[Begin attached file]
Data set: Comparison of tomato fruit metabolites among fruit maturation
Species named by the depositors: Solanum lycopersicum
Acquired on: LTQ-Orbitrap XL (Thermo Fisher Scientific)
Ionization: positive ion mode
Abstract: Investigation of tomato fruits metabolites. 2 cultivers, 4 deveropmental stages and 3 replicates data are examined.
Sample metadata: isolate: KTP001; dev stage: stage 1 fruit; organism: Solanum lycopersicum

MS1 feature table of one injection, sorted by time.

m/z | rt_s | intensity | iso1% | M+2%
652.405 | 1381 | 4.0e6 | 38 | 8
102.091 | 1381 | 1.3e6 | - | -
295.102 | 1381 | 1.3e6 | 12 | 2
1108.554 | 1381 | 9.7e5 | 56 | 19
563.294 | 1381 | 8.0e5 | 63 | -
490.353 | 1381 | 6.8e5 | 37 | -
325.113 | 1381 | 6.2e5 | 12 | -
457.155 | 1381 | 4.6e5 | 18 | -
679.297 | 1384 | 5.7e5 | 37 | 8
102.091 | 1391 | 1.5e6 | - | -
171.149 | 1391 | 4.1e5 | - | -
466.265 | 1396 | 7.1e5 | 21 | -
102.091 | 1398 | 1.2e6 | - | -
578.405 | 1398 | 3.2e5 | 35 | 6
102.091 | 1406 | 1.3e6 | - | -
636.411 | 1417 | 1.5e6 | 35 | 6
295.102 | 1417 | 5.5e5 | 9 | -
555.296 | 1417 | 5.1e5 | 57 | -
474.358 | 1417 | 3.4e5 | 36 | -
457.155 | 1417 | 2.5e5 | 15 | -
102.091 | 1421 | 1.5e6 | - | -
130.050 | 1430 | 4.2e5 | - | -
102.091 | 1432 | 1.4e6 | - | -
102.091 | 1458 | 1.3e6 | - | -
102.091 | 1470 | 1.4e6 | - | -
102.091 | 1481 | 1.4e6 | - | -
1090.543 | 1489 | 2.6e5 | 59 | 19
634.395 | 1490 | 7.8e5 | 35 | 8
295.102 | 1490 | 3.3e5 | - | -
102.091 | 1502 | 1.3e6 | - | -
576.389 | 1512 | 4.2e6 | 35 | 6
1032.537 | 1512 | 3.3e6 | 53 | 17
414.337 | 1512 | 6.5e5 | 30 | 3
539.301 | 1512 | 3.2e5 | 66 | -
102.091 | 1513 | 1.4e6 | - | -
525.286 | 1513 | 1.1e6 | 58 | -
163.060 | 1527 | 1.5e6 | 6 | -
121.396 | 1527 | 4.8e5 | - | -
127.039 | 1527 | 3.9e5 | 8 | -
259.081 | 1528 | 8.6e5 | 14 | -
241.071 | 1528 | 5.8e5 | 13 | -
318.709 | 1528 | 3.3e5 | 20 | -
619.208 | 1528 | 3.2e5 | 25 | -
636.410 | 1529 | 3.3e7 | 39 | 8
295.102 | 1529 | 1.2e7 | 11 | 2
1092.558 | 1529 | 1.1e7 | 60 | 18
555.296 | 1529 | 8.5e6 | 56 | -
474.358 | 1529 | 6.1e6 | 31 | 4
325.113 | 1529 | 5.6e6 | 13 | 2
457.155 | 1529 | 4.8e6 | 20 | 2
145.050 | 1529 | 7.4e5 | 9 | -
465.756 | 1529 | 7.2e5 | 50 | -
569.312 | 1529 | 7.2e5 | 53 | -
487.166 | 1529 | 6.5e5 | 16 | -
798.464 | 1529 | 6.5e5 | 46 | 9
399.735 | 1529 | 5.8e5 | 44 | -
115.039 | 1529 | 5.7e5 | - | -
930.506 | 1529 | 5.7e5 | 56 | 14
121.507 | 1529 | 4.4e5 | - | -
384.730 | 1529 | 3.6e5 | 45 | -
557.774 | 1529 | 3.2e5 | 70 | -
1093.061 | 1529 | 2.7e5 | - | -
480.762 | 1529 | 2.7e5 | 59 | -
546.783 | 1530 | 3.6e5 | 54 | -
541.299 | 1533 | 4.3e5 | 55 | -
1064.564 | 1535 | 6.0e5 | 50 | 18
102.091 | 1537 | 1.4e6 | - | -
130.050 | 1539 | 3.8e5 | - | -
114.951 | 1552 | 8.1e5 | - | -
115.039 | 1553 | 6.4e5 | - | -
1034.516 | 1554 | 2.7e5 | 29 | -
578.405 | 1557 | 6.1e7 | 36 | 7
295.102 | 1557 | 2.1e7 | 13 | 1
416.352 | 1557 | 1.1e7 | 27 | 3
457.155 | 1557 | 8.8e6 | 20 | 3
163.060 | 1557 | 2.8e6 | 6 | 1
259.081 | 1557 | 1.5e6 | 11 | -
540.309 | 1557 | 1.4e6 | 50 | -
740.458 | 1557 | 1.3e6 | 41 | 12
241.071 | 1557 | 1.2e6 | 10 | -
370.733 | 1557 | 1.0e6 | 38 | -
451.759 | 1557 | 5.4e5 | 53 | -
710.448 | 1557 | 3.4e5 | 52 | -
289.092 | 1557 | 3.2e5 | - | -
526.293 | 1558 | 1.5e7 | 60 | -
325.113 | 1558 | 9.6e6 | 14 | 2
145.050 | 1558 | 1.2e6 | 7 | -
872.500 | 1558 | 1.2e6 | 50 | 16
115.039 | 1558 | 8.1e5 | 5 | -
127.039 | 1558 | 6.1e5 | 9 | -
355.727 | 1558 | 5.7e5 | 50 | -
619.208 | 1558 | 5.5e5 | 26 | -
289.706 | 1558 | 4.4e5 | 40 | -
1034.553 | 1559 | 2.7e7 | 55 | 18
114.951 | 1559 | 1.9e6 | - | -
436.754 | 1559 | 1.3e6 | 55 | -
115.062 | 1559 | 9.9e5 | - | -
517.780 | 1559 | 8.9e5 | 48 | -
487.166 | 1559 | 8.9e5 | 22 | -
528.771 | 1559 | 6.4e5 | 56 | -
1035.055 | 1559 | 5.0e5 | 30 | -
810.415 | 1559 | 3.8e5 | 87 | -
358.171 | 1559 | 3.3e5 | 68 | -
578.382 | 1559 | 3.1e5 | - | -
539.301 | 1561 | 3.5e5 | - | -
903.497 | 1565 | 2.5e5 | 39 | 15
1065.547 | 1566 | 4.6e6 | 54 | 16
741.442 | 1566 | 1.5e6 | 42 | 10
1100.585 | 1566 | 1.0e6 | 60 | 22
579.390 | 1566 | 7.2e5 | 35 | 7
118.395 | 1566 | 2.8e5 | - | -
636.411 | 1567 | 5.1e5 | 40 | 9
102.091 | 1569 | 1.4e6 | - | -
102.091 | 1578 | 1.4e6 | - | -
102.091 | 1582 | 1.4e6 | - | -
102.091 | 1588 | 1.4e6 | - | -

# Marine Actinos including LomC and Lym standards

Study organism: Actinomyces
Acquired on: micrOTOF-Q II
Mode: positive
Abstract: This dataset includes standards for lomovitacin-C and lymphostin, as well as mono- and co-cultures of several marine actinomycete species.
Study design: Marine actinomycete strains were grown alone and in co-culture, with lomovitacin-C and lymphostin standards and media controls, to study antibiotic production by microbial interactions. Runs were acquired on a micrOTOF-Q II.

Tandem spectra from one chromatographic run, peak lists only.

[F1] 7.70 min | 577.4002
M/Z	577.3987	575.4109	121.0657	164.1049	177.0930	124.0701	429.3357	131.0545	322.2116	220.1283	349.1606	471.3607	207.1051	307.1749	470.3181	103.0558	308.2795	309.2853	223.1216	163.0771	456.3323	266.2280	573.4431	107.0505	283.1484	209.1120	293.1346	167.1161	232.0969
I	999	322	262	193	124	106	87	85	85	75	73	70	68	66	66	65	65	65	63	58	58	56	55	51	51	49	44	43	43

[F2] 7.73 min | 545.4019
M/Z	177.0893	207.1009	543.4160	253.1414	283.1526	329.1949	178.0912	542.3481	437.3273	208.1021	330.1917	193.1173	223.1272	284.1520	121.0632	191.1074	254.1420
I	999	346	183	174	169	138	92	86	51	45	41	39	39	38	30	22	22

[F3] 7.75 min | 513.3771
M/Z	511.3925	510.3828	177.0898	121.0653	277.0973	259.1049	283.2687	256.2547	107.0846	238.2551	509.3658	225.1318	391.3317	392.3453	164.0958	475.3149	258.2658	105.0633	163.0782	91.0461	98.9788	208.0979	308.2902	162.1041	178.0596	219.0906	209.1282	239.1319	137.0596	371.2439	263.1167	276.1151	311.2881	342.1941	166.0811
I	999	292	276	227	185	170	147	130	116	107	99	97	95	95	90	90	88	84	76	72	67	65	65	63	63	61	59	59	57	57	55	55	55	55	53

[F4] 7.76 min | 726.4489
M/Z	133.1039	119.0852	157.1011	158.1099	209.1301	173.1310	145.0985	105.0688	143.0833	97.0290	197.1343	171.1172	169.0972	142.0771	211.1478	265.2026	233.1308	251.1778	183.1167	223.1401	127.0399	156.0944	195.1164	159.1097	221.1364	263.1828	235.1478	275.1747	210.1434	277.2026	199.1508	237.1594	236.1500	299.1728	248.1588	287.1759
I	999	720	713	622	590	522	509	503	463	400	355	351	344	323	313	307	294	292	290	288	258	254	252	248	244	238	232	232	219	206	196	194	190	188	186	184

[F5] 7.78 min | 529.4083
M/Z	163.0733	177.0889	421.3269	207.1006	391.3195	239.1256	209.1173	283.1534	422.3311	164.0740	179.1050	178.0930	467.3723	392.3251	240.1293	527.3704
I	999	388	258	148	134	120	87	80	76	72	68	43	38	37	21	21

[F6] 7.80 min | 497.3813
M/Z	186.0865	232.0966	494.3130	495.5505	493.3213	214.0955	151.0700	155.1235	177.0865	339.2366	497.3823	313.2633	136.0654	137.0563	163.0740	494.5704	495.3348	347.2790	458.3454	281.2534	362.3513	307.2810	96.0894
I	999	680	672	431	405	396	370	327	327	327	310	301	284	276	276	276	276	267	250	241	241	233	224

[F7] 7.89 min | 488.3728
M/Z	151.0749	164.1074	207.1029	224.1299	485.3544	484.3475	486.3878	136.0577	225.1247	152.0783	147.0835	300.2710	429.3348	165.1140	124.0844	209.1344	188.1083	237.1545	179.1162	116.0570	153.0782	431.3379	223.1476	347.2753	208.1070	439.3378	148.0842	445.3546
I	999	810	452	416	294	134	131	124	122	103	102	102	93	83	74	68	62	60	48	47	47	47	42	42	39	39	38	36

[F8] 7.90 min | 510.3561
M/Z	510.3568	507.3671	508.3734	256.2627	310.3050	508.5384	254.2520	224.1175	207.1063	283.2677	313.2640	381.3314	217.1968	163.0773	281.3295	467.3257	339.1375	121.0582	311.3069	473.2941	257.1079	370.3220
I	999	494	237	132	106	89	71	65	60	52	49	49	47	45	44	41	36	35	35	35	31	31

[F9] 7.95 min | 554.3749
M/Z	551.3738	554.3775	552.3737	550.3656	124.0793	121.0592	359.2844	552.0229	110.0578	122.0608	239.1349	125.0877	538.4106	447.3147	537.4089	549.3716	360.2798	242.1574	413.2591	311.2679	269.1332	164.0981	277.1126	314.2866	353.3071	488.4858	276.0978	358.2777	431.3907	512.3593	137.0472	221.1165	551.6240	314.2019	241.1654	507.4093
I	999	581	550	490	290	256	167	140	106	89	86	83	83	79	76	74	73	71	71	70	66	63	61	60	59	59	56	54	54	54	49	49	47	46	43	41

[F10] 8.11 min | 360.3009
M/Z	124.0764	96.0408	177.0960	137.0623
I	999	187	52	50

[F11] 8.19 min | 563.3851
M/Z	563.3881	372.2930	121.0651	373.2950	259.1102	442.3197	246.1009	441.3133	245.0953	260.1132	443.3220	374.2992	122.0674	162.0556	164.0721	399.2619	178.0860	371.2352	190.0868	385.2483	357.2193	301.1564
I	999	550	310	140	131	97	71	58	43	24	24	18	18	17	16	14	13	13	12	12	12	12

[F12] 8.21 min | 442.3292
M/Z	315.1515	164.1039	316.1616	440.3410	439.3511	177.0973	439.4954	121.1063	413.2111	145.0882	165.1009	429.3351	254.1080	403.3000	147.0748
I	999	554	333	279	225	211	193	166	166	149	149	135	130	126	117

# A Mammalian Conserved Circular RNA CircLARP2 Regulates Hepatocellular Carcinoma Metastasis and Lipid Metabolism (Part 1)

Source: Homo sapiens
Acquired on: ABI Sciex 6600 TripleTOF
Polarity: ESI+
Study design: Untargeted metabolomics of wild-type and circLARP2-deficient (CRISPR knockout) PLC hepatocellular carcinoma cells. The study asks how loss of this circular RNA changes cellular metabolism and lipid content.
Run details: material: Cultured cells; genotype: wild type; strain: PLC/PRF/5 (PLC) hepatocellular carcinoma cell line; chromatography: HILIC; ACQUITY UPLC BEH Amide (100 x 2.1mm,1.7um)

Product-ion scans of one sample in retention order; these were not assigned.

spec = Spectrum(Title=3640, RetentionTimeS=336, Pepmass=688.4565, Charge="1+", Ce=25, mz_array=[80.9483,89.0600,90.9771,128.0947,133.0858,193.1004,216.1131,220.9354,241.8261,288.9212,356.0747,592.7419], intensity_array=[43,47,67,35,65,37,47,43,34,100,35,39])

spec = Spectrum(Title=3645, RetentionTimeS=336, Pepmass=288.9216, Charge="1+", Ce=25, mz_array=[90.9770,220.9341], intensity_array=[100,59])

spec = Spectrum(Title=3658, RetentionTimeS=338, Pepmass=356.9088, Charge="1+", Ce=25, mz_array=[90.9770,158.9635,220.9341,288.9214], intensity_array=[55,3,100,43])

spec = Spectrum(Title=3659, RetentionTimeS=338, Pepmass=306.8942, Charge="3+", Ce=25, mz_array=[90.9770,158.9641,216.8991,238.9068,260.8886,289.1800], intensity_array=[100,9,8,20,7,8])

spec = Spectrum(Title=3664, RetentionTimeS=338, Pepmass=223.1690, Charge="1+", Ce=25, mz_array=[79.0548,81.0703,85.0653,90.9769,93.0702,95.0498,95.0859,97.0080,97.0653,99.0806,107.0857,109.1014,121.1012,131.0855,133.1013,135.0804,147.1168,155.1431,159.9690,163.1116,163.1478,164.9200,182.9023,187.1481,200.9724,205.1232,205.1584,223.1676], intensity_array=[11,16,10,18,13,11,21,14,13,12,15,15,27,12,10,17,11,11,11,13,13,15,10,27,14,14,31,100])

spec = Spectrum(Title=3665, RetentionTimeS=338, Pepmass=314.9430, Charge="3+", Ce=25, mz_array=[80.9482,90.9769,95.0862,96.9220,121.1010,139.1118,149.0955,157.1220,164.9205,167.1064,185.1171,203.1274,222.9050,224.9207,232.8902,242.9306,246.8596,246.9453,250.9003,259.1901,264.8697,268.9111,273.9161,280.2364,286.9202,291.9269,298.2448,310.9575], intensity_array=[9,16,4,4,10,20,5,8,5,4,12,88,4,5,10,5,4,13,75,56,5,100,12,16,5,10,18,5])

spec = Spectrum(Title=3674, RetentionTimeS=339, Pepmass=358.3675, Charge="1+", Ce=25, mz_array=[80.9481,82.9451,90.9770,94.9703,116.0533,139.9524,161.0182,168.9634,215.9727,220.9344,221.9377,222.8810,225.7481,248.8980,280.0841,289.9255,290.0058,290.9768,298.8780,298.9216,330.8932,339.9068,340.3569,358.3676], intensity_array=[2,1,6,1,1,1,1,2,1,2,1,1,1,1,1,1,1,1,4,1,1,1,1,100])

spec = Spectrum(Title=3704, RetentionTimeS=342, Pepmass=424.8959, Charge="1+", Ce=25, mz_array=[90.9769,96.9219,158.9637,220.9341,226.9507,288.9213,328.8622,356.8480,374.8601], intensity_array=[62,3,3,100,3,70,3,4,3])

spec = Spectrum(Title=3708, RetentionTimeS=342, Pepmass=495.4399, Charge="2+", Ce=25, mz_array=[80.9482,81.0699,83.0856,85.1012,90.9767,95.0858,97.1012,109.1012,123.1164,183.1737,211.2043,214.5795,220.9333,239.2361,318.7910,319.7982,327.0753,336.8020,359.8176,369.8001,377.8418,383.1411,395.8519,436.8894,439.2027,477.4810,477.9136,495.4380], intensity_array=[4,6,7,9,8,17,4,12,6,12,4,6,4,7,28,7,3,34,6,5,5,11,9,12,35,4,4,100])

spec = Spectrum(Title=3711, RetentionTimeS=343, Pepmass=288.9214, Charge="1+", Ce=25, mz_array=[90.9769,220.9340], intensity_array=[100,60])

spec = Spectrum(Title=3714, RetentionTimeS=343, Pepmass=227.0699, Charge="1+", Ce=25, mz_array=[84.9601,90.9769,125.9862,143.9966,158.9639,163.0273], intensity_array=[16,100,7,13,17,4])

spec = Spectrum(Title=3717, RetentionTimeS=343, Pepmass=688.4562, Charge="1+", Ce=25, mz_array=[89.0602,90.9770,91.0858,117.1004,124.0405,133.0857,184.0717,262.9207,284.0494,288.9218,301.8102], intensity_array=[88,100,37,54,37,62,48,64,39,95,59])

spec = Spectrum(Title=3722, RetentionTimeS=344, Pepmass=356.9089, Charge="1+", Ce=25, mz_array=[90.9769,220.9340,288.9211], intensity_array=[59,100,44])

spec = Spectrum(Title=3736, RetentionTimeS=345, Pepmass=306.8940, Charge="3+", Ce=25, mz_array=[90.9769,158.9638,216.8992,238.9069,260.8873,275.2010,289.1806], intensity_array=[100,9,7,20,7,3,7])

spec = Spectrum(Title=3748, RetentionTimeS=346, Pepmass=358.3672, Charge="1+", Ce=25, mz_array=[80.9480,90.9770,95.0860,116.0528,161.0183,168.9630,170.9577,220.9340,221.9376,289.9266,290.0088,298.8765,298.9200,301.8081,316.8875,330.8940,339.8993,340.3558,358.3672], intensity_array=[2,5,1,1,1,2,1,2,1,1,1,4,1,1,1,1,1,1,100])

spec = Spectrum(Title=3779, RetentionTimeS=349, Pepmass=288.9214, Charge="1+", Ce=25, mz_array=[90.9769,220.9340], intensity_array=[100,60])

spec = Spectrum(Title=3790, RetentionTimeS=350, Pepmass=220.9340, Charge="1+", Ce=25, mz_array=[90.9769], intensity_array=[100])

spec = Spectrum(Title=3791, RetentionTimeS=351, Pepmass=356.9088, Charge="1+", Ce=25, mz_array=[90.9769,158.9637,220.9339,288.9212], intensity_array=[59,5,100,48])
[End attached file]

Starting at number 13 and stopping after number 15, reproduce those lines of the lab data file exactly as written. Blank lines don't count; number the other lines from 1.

563.294 | 1381 | 8.0e5 | 63 | -
490.353 | 1381 | 6.8e5 | 37 | -
325.113 | 1381 | 6.2e5 | 12 | -